(NationalSentinel) Media: What a difference an administration makes.
Breitbart News picked up on an interesting, if not wholly expected, factoid this morning regarding the latest Alt-Left “outrage” over Attorney General Jeff Sessions’ call to all remaining U.S. attorneys appointed by former President Obama to resign, in order to ensure an “orderly transition” to the Trump administration. (RELATED: Preet Bharara drama over firing as U.S. attorney completely typical of the whiny Left)
Seems that Politico, true to its Leftist roots, characterized Obama’s firing of U.S. attorneys much differently than it is now characterizing Trump’s firing of U.S. attorneys:
With news flooding the media that President Donald Trump has requested the resignations of 46 U.S. attorneys appointed by Barack Obama, Politico’s coverage slapped Trump with a headline screaming that the president was about to unceremoniously “oust” Obama’s appointees.
Back in 2009, Politico had a much less sensational headline when reporting on all the Bush-era U.S. attorneys that Obama fired.
For its March 10 article, Politico‘s editors chose a purposely provocative headline: “Trump team ousts Obama-appointed U.S. attorneys.” The writer, Josh Gernstein, added more bogus hype when he claimed in the first paragraph that Sessions’ action was “a seemingly abrupt move that surprised many.” Moreover, he then gave voice to Trump critics who called the move “politically fraught,” among other things.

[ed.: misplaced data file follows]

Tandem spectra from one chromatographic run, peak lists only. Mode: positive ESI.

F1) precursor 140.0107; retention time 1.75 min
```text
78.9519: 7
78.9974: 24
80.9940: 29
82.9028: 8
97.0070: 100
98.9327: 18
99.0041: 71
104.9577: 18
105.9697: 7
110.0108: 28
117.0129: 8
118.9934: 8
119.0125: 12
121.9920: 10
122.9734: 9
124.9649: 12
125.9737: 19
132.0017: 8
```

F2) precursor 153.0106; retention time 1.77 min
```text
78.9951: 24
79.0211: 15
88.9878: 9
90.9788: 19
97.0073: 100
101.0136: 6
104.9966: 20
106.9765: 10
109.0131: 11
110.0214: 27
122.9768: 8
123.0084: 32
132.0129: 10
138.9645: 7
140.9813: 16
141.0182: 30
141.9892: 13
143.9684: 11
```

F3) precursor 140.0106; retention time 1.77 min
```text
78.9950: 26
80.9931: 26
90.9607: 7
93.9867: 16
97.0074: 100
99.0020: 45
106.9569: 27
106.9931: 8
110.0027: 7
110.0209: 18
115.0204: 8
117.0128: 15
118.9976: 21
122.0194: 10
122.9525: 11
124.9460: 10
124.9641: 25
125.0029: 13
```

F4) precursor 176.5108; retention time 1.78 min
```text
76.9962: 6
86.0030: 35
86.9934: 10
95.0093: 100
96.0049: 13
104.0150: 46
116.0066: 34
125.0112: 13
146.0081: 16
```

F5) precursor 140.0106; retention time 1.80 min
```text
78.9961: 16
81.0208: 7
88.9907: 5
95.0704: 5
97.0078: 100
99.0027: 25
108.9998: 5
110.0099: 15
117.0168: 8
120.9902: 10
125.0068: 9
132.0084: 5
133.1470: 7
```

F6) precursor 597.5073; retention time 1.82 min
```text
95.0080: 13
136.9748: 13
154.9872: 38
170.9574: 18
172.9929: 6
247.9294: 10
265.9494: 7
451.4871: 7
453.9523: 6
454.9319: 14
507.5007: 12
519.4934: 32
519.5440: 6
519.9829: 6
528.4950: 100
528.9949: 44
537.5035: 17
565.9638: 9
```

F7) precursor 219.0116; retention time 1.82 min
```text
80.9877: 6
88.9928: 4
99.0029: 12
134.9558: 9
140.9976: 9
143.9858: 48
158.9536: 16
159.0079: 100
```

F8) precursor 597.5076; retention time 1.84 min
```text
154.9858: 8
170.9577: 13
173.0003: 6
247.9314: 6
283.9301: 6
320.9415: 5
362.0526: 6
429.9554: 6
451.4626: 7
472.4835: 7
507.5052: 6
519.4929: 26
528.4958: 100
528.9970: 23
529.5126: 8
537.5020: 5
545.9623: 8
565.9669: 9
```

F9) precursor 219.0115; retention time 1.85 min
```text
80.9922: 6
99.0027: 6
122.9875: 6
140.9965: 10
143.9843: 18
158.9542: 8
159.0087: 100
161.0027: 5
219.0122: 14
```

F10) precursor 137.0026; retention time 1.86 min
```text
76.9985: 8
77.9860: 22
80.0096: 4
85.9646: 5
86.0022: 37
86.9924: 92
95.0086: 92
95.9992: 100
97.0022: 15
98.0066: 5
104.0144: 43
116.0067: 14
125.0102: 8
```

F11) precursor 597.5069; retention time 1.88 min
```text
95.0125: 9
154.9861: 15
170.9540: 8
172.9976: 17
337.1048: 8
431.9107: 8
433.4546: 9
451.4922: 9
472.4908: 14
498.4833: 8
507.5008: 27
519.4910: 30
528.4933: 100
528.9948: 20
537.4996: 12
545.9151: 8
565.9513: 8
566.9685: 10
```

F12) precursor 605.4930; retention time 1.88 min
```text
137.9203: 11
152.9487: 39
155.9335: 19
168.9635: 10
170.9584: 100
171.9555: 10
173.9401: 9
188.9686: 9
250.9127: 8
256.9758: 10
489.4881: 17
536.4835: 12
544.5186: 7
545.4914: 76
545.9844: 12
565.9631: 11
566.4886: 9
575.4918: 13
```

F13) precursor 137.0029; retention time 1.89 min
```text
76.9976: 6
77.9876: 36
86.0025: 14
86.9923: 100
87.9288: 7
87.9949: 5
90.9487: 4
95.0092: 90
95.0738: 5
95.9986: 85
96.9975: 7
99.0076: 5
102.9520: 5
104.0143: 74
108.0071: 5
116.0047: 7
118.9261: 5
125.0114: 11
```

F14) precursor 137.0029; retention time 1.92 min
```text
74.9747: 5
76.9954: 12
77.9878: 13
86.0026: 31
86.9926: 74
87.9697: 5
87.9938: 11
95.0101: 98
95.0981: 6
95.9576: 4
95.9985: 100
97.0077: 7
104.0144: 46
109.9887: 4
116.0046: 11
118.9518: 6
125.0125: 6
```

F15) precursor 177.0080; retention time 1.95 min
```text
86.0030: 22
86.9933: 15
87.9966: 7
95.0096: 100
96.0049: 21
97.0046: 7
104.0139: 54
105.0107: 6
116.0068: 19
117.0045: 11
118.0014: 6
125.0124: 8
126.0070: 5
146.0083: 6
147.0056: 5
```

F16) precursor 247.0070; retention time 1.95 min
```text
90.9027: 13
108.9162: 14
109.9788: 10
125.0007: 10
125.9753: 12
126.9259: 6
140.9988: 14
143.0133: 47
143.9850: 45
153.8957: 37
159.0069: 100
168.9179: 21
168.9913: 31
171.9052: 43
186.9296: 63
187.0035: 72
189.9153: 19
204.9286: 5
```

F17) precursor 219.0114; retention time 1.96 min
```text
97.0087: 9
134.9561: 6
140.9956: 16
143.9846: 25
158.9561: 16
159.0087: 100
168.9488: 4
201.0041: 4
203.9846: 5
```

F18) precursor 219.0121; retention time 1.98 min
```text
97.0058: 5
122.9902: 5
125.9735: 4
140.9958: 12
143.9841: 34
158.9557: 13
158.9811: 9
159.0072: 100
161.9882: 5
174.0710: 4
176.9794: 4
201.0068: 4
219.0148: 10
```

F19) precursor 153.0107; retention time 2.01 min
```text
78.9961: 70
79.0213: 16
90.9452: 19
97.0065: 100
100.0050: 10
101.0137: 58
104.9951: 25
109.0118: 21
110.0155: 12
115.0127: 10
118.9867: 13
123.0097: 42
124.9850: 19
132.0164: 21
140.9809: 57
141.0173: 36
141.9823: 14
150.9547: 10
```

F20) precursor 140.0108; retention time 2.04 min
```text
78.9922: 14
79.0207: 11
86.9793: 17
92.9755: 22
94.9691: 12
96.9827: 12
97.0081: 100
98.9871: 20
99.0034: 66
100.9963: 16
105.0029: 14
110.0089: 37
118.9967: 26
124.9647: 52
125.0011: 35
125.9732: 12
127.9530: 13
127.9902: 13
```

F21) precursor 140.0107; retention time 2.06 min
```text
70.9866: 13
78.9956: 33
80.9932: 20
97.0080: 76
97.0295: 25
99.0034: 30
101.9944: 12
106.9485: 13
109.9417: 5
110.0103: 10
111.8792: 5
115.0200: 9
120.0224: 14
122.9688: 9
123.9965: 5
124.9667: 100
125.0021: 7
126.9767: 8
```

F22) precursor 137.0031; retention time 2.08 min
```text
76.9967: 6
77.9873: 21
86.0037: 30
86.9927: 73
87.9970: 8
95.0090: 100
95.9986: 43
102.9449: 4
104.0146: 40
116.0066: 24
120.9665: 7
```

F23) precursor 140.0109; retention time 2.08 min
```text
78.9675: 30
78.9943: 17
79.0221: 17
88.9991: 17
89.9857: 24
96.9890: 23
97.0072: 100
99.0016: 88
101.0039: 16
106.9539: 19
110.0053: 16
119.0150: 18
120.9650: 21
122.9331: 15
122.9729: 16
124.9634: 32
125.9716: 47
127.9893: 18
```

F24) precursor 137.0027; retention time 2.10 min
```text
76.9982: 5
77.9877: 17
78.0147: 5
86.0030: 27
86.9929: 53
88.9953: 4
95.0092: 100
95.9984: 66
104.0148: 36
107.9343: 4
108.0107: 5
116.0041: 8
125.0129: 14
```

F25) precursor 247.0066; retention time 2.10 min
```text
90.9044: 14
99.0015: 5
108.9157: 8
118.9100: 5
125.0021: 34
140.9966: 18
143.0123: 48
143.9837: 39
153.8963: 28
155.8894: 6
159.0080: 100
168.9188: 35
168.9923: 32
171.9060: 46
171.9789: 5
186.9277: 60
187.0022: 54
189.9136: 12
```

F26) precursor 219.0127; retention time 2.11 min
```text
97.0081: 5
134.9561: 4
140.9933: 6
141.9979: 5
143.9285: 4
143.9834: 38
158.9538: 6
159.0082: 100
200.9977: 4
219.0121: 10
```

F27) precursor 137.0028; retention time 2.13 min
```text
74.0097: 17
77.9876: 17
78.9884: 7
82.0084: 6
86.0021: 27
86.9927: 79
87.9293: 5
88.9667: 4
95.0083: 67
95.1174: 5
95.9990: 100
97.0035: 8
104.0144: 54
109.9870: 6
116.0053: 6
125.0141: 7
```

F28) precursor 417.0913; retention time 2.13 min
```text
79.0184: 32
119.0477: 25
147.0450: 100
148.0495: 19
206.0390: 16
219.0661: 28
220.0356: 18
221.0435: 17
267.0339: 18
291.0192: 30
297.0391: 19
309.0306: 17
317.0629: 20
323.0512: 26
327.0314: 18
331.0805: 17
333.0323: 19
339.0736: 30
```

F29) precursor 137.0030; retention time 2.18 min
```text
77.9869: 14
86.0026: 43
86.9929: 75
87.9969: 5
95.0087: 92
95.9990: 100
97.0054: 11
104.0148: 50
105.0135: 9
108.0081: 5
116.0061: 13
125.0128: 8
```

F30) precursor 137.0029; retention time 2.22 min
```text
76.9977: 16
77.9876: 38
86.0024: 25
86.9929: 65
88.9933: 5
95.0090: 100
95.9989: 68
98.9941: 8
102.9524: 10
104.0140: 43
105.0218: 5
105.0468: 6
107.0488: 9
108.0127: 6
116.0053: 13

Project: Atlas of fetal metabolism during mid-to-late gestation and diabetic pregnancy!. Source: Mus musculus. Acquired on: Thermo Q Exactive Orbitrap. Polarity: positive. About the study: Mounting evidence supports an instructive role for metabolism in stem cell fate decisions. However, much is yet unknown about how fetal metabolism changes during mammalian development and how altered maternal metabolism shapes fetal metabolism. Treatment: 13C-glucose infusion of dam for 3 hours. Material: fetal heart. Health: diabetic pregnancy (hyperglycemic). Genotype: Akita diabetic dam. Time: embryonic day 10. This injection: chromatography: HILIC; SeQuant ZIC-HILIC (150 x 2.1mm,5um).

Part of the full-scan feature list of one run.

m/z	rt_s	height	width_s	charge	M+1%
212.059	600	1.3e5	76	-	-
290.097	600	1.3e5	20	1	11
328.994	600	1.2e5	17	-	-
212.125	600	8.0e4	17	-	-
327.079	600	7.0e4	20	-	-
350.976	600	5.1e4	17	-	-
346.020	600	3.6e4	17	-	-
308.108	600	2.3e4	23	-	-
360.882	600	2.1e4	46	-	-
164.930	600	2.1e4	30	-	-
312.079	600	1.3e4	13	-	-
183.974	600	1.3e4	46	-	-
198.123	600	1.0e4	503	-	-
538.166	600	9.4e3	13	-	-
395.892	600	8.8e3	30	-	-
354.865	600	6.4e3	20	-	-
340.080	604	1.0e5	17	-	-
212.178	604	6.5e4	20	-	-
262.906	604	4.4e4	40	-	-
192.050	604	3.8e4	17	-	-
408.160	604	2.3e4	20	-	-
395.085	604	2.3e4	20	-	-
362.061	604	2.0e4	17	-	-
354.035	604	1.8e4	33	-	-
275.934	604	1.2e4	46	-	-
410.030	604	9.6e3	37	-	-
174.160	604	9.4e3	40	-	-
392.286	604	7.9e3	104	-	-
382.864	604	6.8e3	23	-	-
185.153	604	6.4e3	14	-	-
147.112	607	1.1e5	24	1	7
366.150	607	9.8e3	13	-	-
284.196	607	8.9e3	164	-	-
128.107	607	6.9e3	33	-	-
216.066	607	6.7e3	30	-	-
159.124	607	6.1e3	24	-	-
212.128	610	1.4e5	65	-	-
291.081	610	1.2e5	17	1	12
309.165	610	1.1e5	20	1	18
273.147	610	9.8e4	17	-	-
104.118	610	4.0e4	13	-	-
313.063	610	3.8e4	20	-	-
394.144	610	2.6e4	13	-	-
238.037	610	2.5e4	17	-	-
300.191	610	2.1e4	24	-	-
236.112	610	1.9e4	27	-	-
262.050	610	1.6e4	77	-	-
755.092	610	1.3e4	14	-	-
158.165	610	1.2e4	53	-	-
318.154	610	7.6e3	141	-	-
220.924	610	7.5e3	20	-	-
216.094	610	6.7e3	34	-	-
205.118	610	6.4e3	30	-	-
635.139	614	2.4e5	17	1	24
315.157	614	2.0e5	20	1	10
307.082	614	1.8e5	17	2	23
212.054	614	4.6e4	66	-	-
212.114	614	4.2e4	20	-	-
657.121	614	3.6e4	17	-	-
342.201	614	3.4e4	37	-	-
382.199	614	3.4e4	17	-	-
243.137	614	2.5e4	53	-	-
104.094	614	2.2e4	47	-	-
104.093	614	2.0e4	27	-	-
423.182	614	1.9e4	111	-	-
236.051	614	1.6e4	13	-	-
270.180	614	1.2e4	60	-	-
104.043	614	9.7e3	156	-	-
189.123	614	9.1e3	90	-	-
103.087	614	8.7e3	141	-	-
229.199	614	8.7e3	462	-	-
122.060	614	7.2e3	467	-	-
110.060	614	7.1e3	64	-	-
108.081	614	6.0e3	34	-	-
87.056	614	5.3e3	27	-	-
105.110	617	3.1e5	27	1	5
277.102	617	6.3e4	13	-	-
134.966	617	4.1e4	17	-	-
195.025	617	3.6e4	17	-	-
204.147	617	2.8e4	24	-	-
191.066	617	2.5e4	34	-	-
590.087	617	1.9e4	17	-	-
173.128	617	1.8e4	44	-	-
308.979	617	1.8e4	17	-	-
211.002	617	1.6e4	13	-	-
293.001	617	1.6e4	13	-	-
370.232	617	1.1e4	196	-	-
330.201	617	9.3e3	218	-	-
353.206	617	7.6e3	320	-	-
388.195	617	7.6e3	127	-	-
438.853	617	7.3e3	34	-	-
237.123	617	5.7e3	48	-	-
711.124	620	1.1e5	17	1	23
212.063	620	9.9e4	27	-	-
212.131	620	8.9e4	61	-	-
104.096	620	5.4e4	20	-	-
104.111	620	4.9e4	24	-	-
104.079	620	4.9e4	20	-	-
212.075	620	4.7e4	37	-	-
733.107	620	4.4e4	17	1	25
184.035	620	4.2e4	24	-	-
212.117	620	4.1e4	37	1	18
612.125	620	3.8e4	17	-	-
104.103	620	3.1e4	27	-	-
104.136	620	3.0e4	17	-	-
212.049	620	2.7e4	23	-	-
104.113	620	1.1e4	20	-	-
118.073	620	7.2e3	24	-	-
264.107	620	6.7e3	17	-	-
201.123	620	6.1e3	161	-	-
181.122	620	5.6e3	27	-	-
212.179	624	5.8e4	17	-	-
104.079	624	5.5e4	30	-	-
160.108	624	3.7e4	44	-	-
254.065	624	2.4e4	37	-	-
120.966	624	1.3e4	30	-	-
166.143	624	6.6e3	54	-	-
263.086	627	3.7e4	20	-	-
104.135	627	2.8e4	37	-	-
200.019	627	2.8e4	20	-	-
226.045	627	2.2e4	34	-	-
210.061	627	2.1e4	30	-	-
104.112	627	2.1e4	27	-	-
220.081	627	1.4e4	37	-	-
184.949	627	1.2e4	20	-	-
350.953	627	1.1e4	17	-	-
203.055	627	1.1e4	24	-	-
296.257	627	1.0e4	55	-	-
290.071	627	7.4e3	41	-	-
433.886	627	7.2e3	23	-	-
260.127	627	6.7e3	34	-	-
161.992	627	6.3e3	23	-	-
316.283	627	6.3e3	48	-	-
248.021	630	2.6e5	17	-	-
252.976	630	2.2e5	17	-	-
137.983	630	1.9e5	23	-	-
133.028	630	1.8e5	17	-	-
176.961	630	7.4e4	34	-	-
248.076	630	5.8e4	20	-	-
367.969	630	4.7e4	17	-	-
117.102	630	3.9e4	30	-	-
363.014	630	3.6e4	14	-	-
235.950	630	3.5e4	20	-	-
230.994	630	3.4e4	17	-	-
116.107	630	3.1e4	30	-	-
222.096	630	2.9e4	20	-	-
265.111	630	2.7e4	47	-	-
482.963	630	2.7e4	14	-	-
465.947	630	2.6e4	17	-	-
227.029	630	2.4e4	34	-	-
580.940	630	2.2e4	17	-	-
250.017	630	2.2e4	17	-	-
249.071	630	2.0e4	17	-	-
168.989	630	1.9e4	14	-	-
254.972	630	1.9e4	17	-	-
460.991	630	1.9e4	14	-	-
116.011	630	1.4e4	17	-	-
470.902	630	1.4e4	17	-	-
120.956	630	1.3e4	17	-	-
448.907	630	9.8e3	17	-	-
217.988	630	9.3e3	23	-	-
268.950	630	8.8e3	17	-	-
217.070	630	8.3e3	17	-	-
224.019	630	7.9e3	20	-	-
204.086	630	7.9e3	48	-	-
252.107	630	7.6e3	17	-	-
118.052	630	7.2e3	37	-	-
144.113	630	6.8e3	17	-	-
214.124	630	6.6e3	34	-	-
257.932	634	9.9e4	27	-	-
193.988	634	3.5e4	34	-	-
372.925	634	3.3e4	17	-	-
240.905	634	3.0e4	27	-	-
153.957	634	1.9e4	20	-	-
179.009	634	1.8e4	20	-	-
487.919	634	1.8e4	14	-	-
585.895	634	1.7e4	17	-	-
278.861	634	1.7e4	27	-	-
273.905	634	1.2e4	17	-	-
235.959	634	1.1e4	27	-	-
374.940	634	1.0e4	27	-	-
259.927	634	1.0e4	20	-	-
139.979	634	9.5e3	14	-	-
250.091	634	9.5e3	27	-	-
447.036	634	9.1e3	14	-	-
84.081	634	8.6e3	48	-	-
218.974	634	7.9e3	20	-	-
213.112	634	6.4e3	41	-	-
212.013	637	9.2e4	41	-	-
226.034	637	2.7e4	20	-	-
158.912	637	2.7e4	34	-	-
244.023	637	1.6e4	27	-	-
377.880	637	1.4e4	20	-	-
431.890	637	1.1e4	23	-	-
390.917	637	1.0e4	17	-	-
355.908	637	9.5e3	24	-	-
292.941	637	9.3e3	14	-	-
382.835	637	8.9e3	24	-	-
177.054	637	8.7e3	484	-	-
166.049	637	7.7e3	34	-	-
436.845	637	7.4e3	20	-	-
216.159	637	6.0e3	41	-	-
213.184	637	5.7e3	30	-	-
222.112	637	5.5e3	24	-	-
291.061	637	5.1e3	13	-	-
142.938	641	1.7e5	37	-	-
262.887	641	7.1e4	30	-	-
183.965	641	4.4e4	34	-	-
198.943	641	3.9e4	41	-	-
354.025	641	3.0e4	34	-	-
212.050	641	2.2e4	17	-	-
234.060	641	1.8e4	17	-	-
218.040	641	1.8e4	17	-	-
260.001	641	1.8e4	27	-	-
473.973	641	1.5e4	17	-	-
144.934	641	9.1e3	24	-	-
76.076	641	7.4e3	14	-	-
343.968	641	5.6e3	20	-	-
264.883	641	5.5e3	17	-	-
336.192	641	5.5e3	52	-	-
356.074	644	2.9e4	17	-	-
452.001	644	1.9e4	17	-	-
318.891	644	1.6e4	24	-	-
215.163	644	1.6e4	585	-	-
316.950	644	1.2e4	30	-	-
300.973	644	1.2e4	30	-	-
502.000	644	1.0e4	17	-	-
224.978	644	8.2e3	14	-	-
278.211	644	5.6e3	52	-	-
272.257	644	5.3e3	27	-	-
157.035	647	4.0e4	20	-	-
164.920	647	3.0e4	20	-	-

And poof! The latest Trump administration “controversy” is born – after being created out of whole cloth by the media.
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In 2009, however, when the Obama regime did the exact same thing, Politico ran a decidedly much less, er, critical piece:
In 2009, Politico’s article on Obama’s decision to begin firing Bush-era attorneys was blandly entitled, “Obama to replace U.S. Attorneys.” Noticeably missing was the negative “oust” thrown at Trump. Instead, a milder “replace” was used to describe Obama’s actions.
The 2009 article was also written as a straight news piece with no negative connotations, no finger wagging, and no voices of opposition. In fact, the closest Politico got to negativity in 2009 was to say that Obama’s order “began to resolve the questions” over whether Obama would fire Bush’s attorneys in light of the trouble Bush got into from the left when he fired some of Clinton’s appointees back in 2006.
Finally, to put an even finer point on the bias exhibited between the two articles, the writer of the 2009 piece was none other than Josh Gerstein, the same writer responsible for the attack on Trump’s resignation request today.
Mind you, we don’t expect these ideologues posing as ‘journalists’ to change anything at all about the way they report or the controversies they themselves create anytime soon. But it is instructive to point out any instances of bias like this one, as it serves the public’s interest. The more of these examples readers are exposed to, the harder it will be for hacks to slant their coverage of the issues of the day.